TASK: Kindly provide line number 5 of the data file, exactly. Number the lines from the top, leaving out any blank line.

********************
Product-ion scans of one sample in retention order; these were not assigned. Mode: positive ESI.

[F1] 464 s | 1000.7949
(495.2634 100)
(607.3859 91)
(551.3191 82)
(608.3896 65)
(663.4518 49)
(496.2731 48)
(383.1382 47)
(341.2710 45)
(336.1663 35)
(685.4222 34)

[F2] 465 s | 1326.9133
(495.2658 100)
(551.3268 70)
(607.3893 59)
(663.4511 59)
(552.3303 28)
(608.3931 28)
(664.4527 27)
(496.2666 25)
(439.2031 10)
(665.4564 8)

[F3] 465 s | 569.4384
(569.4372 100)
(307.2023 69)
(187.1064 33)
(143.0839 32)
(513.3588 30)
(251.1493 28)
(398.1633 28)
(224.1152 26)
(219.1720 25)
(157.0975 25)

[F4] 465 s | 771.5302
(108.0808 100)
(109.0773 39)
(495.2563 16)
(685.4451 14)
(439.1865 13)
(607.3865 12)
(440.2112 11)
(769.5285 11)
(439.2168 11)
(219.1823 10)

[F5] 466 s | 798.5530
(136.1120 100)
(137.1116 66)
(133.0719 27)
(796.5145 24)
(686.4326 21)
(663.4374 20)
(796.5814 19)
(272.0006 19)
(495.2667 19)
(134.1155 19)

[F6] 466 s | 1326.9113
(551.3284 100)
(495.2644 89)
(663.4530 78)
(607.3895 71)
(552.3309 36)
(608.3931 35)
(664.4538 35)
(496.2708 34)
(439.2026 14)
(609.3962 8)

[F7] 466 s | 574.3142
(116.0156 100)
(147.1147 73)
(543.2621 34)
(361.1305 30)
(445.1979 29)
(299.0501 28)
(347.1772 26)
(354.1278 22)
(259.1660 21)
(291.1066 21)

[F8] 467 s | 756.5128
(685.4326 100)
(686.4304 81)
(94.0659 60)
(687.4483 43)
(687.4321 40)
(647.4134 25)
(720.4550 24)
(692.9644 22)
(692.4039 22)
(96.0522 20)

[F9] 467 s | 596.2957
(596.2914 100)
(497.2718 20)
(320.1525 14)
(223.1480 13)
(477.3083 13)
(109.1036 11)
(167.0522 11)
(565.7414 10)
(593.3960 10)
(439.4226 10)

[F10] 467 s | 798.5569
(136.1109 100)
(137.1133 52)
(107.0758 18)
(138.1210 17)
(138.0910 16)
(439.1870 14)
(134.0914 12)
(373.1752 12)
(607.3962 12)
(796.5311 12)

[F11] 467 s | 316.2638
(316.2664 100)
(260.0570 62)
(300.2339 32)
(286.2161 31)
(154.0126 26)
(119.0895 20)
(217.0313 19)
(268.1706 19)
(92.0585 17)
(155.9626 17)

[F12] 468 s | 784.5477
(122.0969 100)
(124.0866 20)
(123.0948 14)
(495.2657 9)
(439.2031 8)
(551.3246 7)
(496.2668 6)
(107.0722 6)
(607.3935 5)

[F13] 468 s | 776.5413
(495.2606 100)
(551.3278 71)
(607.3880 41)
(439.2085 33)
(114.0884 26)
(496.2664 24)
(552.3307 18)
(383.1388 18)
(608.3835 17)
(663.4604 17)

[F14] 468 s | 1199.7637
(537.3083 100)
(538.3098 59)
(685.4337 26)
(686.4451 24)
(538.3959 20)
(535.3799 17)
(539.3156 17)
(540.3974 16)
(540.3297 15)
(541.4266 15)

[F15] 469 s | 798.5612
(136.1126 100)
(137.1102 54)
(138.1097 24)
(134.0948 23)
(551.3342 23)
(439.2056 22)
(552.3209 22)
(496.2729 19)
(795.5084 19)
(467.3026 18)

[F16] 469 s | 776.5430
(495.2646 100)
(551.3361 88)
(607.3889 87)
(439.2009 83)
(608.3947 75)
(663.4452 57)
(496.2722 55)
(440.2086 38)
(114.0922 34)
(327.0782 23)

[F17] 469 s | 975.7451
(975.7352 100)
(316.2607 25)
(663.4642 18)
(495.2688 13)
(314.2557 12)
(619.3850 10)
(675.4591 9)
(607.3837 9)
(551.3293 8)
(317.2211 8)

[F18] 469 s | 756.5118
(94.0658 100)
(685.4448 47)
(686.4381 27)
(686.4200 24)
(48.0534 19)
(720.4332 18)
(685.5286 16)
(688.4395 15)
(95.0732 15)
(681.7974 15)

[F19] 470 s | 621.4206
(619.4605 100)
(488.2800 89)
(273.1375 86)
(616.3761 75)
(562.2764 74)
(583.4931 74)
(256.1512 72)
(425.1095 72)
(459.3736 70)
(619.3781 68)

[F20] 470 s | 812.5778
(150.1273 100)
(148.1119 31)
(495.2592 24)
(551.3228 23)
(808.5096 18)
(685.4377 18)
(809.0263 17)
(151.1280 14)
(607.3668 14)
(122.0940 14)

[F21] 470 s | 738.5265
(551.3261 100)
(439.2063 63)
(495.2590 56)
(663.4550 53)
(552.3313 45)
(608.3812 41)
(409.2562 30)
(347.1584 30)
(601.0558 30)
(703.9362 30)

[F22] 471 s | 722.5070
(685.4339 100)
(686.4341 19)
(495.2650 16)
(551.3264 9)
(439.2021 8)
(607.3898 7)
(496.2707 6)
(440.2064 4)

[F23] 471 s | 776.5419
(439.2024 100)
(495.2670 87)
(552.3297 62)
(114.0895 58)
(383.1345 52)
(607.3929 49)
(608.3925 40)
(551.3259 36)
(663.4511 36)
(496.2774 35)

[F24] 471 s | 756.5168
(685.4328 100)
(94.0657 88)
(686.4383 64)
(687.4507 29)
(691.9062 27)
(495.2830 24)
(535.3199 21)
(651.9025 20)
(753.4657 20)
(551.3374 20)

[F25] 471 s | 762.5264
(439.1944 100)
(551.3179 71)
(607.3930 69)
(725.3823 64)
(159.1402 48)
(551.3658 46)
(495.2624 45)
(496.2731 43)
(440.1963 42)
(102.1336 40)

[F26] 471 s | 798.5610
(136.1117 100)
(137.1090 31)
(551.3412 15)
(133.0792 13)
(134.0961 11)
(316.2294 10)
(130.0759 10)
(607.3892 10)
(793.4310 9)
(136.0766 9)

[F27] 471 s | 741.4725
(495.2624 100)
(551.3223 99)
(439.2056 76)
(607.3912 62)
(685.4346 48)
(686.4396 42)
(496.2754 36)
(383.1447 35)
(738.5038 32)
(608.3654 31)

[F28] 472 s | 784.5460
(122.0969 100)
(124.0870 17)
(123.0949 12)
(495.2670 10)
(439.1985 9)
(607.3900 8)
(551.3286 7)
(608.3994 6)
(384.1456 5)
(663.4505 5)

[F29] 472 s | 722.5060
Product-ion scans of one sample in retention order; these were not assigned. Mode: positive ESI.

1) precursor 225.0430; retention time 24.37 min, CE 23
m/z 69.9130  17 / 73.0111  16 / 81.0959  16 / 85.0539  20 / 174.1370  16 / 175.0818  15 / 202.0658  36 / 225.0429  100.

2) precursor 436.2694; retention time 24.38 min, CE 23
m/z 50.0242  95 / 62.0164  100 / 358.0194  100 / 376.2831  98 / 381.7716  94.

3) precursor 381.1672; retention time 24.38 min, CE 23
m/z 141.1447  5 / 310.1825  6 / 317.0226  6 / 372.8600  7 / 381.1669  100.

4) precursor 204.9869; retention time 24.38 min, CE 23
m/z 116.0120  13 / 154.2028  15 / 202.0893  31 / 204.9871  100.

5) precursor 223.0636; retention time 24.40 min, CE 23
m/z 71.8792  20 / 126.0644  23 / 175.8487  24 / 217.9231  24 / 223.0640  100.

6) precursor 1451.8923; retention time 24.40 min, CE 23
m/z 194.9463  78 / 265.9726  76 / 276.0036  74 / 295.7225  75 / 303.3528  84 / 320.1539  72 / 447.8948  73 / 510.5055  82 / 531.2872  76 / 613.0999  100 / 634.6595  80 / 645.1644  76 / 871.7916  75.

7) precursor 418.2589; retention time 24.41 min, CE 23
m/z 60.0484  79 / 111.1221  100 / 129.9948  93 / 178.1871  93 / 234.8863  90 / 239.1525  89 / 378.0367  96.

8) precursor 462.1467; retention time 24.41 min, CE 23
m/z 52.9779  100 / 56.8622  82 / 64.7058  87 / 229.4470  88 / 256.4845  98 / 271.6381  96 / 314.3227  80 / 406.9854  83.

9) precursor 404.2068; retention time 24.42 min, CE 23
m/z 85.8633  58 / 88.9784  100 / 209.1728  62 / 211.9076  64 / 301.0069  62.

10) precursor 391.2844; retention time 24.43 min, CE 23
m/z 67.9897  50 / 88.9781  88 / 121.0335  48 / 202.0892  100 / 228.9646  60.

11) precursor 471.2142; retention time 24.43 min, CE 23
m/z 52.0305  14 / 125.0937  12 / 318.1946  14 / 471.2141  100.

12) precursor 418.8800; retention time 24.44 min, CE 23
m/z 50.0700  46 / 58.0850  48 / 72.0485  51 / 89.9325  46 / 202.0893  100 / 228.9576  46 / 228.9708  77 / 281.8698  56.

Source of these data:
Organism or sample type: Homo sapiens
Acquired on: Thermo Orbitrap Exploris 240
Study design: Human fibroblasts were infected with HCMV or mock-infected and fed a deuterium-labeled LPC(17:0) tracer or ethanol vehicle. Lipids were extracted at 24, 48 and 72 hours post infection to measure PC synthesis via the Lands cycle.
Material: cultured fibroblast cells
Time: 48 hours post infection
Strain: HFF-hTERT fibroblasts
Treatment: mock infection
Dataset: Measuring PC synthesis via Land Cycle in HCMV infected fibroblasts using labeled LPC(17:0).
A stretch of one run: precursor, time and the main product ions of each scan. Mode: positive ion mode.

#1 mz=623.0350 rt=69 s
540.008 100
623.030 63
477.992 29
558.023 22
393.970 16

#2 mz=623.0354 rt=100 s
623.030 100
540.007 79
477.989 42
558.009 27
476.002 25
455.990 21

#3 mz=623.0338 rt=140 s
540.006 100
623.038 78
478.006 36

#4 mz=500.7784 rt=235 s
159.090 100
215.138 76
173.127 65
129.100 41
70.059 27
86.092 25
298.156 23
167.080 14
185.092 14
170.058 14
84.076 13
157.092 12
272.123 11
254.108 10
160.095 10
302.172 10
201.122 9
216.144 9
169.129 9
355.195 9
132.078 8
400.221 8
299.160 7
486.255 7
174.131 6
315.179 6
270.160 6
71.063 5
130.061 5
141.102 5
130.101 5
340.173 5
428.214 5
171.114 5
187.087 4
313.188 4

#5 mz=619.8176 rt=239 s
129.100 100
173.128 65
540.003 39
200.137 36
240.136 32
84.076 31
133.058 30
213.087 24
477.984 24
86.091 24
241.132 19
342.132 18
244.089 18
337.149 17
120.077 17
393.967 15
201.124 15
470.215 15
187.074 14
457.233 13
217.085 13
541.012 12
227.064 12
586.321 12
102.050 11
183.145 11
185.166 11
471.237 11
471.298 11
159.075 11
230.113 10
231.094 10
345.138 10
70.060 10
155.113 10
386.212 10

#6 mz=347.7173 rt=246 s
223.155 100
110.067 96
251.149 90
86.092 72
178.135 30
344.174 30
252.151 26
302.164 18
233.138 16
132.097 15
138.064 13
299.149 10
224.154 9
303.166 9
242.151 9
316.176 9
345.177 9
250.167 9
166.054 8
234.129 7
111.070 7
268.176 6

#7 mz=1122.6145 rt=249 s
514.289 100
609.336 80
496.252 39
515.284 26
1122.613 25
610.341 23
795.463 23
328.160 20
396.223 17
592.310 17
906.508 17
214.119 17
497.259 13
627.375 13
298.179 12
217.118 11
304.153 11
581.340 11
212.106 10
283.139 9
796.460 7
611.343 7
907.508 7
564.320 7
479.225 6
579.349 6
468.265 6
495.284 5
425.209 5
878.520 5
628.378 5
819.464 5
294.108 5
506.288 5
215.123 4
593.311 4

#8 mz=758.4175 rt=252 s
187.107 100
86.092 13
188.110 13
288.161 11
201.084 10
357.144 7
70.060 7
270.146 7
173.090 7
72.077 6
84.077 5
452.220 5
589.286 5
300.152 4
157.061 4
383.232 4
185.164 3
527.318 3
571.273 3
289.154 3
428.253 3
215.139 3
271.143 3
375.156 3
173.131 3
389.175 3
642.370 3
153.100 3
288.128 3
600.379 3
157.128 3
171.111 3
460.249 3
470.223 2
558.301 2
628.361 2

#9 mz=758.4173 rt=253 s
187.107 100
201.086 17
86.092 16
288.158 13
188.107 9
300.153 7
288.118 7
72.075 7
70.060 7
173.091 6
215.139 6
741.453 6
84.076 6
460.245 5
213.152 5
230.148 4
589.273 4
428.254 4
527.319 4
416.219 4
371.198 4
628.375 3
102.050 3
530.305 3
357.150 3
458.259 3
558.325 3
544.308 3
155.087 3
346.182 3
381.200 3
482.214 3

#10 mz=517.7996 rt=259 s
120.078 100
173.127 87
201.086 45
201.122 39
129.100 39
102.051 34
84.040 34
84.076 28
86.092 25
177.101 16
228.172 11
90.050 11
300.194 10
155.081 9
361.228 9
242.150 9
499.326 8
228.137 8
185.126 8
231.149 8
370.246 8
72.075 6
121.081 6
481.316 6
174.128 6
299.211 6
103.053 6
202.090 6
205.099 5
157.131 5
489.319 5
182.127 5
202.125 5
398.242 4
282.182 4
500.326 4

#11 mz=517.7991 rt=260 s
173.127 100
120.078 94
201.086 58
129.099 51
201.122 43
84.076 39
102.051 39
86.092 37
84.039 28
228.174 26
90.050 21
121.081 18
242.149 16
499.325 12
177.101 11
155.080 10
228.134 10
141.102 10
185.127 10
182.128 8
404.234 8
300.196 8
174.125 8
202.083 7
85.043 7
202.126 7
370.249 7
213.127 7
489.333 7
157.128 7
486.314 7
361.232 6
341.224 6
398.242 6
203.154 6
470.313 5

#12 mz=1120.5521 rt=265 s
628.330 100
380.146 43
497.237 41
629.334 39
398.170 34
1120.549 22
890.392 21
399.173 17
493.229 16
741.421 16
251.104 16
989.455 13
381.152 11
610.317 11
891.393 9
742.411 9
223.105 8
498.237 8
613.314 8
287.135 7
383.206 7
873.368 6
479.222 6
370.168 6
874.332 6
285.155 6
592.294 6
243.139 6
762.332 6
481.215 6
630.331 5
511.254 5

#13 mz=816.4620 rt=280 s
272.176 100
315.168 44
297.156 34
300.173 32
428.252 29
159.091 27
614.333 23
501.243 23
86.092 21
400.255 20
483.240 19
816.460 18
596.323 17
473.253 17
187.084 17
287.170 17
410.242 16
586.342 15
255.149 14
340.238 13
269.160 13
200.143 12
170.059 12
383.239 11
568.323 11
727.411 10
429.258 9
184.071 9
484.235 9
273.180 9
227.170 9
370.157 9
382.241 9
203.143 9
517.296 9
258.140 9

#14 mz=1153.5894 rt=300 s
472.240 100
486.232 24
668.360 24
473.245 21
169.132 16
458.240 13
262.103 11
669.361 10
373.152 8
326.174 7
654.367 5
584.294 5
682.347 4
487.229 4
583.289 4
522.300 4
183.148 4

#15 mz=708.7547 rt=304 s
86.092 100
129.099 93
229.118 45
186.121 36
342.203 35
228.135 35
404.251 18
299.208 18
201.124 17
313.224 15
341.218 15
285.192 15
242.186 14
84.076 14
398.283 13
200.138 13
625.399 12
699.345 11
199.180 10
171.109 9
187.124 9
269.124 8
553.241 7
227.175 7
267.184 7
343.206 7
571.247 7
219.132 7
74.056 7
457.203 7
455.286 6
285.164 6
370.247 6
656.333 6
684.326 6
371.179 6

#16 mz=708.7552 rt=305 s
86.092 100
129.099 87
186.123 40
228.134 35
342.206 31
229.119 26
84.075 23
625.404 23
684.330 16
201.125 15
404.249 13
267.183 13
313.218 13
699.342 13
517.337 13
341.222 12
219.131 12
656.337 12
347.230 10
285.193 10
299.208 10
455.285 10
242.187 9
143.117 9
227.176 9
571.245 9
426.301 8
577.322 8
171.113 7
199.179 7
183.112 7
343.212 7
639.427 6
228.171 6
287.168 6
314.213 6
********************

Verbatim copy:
(551.3191 82)